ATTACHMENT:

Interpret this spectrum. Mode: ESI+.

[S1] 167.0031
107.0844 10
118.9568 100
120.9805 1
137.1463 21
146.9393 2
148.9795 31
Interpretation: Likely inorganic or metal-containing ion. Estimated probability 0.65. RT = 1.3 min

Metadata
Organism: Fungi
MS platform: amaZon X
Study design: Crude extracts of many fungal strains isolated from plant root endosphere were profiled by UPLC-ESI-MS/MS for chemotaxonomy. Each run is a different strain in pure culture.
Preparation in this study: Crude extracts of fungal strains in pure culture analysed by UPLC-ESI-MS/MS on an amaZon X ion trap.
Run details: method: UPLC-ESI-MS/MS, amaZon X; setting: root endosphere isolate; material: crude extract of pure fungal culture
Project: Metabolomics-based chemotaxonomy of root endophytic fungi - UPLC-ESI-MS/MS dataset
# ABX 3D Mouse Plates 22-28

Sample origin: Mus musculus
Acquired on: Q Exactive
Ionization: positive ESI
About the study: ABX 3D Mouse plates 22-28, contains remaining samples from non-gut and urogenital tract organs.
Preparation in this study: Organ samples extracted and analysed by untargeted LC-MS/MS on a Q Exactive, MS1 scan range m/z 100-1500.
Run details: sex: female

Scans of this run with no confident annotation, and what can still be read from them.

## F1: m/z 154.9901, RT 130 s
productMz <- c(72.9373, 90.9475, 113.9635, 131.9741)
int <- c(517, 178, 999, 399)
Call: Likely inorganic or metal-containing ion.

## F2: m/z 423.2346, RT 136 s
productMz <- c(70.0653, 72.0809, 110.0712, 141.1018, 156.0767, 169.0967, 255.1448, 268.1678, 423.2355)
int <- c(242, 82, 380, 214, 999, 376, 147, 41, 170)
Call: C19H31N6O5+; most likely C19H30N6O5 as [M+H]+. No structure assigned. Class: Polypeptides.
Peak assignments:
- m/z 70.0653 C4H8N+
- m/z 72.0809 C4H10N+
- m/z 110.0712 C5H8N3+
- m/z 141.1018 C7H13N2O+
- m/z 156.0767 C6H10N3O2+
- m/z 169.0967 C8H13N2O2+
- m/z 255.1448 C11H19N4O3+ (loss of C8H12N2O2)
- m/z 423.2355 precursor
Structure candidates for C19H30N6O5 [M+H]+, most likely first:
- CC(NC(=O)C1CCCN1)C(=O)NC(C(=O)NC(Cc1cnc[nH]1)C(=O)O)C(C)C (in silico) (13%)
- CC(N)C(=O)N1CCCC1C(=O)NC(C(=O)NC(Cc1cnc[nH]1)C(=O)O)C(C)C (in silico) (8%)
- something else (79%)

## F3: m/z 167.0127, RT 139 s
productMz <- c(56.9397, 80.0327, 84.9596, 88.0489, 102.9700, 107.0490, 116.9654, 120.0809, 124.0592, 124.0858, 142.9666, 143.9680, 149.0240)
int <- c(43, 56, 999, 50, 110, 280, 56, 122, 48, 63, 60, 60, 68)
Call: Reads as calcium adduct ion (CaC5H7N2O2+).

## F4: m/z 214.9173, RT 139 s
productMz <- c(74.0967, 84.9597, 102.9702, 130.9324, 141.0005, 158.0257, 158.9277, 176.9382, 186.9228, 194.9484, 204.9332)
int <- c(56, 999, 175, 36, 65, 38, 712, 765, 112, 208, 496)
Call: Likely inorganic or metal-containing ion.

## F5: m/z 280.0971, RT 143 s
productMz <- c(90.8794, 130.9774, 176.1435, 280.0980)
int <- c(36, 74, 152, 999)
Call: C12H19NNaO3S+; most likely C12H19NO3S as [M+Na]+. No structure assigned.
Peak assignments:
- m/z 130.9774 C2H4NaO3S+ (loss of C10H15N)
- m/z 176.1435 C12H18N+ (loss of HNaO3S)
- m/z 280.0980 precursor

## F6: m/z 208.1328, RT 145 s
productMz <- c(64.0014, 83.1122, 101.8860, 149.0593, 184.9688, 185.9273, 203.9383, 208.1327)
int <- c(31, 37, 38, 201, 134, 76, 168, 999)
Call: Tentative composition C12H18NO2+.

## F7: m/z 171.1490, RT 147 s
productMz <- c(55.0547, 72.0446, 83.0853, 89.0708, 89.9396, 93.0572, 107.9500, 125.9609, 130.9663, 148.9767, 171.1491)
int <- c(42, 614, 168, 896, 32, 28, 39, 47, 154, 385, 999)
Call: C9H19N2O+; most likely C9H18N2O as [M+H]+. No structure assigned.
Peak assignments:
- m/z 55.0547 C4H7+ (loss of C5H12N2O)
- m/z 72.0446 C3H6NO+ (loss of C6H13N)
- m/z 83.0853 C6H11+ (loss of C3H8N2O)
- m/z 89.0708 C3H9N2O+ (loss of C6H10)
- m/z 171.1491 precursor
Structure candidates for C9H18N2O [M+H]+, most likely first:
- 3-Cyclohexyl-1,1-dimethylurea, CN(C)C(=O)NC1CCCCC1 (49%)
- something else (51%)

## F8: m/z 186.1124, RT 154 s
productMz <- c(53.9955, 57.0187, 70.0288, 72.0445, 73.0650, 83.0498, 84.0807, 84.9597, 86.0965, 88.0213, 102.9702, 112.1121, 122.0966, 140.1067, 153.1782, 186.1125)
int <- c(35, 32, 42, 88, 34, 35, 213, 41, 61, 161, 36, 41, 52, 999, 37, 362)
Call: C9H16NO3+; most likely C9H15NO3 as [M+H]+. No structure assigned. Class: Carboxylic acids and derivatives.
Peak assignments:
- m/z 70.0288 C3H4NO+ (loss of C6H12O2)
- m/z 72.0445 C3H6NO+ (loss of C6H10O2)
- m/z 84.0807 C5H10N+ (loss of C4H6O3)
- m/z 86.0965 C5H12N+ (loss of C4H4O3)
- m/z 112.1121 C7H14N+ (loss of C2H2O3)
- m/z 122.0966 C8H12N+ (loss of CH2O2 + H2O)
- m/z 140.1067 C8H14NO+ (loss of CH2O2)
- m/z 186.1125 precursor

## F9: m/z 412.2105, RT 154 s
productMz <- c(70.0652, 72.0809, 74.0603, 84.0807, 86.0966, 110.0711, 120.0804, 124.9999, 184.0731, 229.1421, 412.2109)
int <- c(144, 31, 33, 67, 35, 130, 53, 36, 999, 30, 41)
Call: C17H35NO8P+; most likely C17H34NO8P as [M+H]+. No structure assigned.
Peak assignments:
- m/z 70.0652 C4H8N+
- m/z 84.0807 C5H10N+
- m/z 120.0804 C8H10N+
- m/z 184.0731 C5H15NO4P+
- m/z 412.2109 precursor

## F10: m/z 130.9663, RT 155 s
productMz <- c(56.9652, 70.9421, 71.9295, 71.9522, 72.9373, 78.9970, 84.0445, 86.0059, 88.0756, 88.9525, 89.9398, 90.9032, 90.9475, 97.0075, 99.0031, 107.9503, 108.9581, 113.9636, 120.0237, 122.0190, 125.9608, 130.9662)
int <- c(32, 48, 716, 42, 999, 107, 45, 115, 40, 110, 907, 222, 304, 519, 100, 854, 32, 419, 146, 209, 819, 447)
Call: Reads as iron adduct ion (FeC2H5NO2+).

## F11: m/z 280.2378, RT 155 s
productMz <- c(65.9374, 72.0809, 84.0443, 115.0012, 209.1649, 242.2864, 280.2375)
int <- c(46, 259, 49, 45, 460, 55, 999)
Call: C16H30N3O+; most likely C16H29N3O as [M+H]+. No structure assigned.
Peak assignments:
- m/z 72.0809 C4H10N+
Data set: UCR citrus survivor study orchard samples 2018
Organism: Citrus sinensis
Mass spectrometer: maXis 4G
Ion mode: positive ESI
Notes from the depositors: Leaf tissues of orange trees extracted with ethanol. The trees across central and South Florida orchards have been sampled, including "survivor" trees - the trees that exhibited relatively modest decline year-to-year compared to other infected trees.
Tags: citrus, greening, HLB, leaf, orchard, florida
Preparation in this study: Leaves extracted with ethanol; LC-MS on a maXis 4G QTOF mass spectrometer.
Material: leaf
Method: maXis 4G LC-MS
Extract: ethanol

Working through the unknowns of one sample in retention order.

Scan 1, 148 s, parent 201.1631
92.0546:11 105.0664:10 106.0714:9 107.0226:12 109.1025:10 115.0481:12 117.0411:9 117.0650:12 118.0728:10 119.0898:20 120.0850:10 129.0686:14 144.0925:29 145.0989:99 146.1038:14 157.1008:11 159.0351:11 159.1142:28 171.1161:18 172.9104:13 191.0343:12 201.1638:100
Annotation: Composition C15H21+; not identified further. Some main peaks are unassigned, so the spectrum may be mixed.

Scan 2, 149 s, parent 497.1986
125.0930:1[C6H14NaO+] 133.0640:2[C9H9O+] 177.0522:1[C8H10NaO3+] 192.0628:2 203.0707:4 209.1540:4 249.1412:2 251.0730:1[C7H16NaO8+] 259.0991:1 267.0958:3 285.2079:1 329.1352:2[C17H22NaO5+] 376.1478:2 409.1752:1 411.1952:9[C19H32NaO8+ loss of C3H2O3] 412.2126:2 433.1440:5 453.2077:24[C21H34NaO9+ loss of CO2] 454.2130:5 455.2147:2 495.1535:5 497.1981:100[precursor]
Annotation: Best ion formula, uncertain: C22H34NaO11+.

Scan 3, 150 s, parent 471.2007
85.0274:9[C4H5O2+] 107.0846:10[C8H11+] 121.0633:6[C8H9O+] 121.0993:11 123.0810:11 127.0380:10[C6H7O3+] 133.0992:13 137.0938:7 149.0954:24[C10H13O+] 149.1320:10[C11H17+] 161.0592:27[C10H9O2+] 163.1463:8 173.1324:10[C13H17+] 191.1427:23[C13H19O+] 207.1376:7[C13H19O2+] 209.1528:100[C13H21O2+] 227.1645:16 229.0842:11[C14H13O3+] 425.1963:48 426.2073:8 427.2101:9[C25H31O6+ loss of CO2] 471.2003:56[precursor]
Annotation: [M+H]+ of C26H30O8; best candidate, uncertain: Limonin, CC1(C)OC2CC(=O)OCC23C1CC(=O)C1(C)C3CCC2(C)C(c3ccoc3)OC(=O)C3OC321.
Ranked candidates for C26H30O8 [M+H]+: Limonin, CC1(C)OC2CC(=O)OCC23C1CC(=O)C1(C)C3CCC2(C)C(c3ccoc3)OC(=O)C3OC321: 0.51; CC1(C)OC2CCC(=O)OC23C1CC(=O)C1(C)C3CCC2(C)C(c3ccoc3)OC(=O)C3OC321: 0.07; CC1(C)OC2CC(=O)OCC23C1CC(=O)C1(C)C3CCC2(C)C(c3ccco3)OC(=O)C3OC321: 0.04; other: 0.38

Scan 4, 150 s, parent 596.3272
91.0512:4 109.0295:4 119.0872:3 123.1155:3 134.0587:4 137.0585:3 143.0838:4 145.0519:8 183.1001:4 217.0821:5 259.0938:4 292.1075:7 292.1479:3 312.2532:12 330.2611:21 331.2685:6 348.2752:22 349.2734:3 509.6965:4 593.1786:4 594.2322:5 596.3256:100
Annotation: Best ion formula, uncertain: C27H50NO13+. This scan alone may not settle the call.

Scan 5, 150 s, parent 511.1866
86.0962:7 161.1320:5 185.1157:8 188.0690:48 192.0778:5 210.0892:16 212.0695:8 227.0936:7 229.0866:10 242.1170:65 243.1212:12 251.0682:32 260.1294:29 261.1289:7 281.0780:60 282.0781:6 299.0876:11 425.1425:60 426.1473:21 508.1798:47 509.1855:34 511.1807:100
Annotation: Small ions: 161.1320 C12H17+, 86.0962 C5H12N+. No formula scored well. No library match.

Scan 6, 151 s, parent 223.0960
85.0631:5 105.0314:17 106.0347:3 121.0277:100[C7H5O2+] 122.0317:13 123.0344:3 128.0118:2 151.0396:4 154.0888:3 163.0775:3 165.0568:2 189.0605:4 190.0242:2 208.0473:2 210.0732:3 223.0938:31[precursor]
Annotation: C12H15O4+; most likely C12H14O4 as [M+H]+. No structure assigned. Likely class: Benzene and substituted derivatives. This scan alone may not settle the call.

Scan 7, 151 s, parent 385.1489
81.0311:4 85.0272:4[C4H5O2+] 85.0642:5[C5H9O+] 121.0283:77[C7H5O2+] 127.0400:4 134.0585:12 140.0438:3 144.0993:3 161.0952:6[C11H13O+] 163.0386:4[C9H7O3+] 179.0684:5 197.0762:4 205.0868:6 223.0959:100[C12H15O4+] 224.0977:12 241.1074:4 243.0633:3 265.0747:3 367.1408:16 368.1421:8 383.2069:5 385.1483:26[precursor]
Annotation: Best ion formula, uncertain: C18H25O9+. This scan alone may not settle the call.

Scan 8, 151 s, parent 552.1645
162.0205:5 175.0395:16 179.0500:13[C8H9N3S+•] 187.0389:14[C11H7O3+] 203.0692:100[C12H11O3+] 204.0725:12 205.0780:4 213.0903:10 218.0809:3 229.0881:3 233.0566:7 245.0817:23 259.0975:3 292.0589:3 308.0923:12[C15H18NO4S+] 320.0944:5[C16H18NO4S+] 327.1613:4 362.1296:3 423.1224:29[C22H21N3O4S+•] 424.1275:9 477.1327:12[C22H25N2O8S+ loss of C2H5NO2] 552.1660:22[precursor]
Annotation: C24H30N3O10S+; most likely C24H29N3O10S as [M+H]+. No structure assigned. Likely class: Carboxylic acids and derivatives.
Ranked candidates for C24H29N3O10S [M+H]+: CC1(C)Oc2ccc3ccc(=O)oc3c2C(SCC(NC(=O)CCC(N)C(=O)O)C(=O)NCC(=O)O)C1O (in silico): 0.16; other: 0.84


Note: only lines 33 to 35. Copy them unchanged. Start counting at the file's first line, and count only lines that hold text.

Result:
Peak assignments:
- m/z 70.0653 C4H8N+
- m/z 72.0809 C4H10N+